Front Page Titles (by Subject) LETTER XXVI.: To the Same. - Complete Works, vol. 4 Familiar Letters; Miscellaneous Pieces; The Temple of Gnidus; A Defence of the Spirit of Laws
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LETTER XXVI.: To the Same. - Charles Louis de Secondat, Baron de Montesquieu, Complete Works, vol. 4 Familiar Letters; Miscellaneous Pieces; The Temple of Gnidus; A Defence of the Spirit of Laws 
The Complete Works of M. de Montesquieu (London: T. Evans, 1777), 4 vols. Vol. 4.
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To the Same.
ALL I can tell you is, that I intend to set out as soon as possible for Bourdeaux, and that I hope to have the pleasure of seeing you there. I own that I owe you my thanks for the two little dogs of Bengal, of the same race with those of Don Philip, which you are to bring me. But as my thanks ought to be proportioned to the beauty of the dogs, I must wait to have seen them before I can appreciate the words of my compliment. It is not however for blind fellows like you and me to suit them properly, I leave that to my huntsman, who in such subjects is a very intelligent mortal, as you well know, and consequently a better judge than either of us can pretend to be.
I have sent my romance* to M. le Nain, and I think it is not a little extraordinary to have a theologist to be the chief panegyrist of so frivolous a work. I am about sending a copy of the new edition of the Rise and Fall of the Romans to Prince Edward, who on sending his manifesto to me, observed it was proper a correspondence should be kept up among authors, and that therefore he requested my works.
I am rendering you all the service I can here.—I have spoken of you to the Countess de Sennectere, who declares herself to be greatly your friend; I did not design to speak of you to the mother, for mothers are with you musty articles, and that have but very little place in your affections. Pray present a number of compliments for me to the Countess de Pontac: whatever you may say in behalf of the daughter, I hold still for the mother. I am not so falsely delicate in this article as you are.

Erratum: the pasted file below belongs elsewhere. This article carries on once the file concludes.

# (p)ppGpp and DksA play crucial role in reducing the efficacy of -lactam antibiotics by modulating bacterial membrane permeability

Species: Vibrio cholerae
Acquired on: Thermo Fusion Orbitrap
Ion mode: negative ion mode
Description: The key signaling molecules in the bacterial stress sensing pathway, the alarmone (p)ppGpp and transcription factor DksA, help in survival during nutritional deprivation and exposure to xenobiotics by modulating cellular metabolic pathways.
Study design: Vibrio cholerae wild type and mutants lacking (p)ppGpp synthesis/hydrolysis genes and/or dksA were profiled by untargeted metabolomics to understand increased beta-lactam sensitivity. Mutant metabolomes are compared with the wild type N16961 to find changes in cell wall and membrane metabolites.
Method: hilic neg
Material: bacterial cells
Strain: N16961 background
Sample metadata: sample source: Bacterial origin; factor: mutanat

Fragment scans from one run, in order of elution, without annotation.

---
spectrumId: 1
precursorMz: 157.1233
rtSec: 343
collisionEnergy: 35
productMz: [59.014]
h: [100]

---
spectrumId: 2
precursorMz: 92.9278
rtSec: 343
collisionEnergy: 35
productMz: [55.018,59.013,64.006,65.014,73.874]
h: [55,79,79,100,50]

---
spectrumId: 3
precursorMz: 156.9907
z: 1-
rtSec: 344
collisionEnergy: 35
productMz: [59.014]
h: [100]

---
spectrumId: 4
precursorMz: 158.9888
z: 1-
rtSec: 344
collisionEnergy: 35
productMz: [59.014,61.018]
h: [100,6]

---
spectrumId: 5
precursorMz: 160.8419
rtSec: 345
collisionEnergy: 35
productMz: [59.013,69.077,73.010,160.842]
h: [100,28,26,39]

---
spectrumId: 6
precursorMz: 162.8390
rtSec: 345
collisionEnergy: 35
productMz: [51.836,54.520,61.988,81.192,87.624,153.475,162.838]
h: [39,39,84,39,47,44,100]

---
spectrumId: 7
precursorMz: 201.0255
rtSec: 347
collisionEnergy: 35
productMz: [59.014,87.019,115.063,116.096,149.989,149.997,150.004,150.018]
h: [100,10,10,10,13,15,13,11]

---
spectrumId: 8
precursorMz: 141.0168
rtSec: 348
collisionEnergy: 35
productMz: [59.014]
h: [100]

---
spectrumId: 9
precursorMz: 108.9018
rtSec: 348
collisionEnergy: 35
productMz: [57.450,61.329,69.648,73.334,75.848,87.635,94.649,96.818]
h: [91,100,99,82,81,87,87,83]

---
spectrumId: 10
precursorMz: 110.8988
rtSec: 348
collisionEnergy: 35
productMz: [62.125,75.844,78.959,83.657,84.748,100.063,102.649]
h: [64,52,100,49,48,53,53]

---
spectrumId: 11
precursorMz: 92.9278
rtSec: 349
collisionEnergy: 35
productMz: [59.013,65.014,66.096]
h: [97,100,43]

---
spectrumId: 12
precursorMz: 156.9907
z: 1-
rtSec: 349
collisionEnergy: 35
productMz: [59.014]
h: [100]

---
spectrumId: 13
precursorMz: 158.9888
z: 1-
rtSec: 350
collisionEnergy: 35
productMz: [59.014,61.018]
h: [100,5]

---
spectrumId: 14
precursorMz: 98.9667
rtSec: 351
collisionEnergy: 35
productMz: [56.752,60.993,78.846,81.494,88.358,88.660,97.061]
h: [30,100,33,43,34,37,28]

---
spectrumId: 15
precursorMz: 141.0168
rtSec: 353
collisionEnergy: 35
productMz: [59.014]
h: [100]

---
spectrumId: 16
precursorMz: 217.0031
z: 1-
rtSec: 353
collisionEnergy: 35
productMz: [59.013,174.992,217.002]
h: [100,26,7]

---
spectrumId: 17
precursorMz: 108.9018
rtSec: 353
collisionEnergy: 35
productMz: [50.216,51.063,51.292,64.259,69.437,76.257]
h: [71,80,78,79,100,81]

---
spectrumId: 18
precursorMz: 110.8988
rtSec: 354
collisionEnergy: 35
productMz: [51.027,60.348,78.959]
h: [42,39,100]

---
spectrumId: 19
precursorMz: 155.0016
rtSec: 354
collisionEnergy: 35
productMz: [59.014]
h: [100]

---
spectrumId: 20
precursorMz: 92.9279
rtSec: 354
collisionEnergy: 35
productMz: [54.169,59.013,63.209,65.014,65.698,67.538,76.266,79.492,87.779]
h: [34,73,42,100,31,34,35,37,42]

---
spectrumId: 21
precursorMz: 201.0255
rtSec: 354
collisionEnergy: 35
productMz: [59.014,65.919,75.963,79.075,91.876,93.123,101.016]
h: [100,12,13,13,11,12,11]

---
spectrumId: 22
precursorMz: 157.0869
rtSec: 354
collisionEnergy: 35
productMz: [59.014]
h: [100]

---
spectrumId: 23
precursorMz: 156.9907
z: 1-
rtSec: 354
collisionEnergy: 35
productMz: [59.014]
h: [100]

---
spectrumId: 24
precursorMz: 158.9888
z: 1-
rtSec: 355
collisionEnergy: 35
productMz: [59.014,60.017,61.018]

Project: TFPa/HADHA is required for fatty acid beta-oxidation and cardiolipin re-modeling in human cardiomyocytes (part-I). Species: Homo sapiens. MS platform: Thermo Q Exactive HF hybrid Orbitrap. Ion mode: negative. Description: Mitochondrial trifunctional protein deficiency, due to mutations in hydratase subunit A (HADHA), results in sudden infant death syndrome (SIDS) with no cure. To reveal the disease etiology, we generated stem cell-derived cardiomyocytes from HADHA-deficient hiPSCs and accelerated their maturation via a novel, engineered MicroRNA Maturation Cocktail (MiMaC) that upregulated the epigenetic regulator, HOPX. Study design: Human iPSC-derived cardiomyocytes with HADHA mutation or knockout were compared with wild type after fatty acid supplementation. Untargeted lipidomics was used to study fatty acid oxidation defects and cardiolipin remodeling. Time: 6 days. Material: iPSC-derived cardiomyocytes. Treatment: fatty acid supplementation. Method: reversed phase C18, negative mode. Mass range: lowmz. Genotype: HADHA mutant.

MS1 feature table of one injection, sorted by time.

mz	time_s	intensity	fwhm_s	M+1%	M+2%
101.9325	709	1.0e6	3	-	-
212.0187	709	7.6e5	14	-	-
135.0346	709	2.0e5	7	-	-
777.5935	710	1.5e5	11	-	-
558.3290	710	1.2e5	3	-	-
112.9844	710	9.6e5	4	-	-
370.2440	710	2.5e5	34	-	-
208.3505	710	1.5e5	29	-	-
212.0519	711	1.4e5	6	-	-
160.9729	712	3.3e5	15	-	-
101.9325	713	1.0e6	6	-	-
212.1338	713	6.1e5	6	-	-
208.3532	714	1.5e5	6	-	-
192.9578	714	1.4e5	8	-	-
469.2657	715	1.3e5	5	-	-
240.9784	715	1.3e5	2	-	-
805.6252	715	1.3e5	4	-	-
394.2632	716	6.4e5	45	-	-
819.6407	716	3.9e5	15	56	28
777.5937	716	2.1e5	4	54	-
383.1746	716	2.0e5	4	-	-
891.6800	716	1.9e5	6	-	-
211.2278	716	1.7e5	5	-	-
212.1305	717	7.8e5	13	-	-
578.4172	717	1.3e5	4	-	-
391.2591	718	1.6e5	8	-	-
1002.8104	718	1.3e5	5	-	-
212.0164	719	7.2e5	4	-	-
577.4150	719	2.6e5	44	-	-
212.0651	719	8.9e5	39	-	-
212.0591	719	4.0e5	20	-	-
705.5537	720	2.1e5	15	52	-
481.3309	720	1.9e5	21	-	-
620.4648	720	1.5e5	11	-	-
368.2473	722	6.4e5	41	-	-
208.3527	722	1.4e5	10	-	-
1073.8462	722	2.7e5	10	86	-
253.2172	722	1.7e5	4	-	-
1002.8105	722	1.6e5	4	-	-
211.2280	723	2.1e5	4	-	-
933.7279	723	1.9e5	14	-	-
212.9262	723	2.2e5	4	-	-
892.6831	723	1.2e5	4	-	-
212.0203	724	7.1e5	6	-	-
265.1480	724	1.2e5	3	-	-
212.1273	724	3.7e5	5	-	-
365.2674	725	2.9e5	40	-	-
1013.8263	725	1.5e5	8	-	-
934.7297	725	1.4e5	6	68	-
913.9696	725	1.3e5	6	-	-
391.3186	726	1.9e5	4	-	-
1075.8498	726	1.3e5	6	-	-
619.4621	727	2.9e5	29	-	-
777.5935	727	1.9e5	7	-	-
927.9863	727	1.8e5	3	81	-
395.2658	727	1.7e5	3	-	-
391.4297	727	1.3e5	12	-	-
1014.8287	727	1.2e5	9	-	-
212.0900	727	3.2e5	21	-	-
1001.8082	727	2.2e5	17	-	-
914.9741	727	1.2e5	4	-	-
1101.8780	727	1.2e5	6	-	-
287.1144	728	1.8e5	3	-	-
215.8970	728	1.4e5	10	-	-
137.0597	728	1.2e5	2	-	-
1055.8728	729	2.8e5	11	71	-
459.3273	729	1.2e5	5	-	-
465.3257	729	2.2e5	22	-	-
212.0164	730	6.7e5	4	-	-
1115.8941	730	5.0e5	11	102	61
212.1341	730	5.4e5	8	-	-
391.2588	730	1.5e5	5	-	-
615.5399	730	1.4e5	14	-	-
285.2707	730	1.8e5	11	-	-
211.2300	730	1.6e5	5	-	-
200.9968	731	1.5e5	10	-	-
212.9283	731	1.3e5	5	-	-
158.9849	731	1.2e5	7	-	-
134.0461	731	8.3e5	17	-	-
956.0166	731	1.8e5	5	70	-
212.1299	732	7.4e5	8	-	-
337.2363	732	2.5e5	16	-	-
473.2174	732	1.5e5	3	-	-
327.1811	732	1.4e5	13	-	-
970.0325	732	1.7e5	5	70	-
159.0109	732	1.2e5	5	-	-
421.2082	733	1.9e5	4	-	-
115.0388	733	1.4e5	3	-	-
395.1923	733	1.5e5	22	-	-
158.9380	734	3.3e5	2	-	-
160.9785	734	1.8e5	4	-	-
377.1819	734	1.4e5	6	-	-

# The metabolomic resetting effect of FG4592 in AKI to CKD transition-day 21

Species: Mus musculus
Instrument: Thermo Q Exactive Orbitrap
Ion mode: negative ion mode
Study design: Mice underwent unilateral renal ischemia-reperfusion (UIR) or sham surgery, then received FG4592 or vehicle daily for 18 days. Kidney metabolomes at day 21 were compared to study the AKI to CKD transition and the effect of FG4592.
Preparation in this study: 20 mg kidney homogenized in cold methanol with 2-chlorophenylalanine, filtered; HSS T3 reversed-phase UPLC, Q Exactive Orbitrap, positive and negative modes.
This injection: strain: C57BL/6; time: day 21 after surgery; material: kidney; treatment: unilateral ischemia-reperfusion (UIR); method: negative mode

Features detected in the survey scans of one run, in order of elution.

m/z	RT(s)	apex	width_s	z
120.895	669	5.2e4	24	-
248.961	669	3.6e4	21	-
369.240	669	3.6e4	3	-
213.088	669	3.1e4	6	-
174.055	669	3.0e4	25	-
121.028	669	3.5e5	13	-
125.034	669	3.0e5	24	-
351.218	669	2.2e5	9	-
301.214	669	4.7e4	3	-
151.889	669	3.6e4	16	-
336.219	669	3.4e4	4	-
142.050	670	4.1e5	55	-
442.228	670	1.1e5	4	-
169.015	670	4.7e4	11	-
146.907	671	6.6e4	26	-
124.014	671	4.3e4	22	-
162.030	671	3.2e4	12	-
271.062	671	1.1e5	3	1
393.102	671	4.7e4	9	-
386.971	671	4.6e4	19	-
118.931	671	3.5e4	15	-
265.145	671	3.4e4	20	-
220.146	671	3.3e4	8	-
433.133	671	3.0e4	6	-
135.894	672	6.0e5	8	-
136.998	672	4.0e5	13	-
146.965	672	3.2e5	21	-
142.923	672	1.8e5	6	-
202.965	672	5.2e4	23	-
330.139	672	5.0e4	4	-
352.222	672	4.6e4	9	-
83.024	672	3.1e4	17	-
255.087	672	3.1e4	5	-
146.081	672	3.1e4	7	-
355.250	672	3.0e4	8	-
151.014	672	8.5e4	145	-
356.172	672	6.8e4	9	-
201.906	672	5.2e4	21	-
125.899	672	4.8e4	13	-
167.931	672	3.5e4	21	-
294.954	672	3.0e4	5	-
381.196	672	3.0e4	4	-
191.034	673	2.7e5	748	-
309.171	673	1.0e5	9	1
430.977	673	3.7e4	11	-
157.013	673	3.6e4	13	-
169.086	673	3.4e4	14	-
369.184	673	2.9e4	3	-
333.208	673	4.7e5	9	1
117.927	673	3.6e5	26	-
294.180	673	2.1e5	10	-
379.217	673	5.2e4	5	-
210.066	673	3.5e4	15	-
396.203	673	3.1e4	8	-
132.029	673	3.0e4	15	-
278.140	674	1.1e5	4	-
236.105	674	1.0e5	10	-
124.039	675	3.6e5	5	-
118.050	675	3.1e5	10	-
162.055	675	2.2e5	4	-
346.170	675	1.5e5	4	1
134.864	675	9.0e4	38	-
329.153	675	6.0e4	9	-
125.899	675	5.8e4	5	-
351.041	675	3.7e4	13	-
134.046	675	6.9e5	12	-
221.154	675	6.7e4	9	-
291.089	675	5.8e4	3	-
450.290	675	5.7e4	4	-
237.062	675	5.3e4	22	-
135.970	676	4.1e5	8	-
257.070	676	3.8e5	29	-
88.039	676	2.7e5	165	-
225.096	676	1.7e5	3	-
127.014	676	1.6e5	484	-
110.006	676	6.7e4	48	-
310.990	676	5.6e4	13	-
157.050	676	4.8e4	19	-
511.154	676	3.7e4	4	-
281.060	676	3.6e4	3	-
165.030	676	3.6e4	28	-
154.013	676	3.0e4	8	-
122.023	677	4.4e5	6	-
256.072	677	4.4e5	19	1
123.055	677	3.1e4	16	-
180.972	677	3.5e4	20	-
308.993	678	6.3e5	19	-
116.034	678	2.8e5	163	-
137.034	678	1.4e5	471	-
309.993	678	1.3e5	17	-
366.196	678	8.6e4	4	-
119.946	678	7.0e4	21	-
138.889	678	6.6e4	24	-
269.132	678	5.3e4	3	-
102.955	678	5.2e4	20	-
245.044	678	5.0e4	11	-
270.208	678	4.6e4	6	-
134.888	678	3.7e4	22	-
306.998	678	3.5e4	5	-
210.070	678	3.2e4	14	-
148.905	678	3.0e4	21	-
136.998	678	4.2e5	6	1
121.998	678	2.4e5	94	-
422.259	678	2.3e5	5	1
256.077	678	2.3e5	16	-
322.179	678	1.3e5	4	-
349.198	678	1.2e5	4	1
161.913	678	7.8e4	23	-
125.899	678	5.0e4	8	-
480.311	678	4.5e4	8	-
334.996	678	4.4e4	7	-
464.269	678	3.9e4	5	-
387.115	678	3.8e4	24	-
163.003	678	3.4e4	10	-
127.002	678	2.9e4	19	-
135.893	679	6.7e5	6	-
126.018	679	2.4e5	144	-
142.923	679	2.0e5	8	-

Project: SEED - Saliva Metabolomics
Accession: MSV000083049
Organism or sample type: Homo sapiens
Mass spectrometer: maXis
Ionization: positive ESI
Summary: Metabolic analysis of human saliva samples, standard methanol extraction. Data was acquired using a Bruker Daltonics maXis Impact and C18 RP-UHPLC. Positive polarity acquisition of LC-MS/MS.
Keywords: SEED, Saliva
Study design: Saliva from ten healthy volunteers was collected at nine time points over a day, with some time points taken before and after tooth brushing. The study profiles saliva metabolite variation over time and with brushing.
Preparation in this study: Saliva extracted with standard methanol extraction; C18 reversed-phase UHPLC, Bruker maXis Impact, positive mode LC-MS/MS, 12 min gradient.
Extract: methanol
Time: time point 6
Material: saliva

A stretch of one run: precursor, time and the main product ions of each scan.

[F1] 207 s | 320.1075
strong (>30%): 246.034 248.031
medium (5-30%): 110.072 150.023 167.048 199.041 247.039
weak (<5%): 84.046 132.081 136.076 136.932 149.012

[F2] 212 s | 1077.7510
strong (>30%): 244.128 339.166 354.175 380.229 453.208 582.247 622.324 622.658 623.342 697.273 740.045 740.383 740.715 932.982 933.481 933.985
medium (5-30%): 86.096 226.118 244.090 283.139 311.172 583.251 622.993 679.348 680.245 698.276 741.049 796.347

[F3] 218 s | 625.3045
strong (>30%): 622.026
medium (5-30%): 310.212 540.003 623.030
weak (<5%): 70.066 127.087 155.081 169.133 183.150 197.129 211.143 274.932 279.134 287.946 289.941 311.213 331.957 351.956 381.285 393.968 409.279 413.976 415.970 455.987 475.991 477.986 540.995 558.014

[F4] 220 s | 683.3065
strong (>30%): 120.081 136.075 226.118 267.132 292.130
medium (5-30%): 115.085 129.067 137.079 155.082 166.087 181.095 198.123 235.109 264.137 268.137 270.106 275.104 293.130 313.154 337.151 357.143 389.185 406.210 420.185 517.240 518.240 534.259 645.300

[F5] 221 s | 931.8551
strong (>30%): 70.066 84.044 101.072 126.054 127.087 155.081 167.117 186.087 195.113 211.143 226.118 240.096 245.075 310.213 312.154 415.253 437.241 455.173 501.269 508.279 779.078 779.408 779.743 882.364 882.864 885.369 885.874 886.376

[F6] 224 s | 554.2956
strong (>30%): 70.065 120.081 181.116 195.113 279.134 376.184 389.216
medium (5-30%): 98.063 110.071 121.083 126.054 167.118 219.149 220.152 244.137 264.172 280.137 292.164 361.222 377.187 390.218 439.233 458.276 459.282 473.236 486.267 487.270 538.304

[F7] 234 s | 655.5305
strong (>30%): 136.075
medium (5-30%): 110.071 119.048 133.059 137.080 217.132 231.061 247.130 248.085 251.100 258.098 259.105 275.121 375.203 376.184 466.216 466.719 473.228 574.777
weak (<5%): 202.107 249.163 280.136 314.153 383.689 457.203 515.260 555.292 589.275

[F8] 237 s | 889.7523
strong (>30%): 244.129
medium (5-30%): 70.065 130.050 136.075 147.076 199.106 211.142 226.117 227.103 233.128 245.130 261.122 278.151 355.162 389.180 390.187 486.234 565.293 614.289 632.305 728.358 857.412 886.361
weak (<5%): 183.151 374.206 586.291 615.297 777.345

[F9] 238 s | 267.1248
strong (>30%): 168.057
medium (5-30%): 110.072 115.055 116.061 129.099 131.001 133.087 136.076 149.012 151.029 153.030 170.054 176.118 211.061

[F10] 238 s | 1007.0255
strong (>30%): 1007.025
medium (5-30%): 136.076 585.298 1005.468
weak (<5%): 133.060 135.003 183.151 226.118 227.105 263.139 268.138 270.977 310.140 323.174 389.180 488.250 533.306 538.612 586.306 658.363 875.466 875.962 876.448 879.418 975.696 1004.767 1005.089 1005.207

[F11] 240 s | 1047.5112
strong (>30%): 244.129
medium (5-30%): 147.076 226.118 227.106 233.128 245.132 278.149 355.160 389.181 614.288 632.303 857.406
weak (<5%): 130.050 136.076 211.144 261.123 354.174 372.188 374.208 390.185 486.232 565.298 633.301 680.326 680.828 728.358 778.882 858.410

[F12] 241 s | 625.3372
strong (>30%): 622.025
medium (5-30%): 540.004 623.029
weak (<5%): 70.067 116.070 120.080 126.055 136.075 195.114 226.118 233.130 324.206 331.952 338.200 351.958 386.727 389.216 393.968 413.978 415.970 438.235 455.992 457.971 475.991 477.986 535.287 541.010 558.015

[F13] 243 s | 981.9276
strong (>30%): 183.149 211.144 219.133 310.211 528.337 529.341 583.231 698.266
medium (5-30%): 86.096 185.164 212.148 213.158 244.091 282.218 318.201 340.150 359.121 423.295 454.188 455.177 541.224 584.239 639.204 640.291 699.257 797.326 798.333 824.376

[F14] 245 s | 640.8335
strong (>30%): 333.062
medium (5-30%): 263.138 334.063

Inform Abbé Venuti that I have spoken to the Abbé de St. Cyr, who says he will attempt another effort with the Bishop of Mirèpoix. I never knew a man who held in higher estimation those who administer only the offices of religion, or in less those who prove it* .
Mr. Lomellini has told me, that during your stay in Languedoc, you were become a citizen of St. Marino† , and one of the most illustrious senators of that republic. I laughed heartily at the news. It could not truly be that qualification which inspired M. de Belleisle with so violent a desire of having you along with him on the banks of the Var, because he knew very well that you were the native of another country; and I think you did very wisely in not accepting of his invitation: Heaven knows what various interpretation would be started upon such a voyage into your own country.
I ardently wish I may find you at Bourdeaux on my return thither, and the more so as I want to have your friendly opinion in an affair that concerns me personally. My son will not take upon him the charge of President de Mortier, which I had long destined to be his lot in life.—I therefore must either sell, or resume the place myself. It is upon this alternative that we must have some conference, before I come to a final determination. I expect from you your sincere opinion after that I shall have candidly displayed to you, the reasons for, or against either side of the question: contrive matters so, as that you may not be long waited for.—Adieu.
Paris, March 28th, 1748.
[* ]The Temple of Gnidus.
[* ]This glances at an Italian translation of the poem on religion, by the Abbé Venuti.
[† ]What gave rise to this joke, was a traveller’s arriving in Languedoe precisely at the time when the Austrian and Piedmontese troops had passed the Var. He was asked of what part in Italy he was a native, to which question he jestingly replied, “Of the Republic of St. Marino,” a place that has nothing to do with belligerent powers?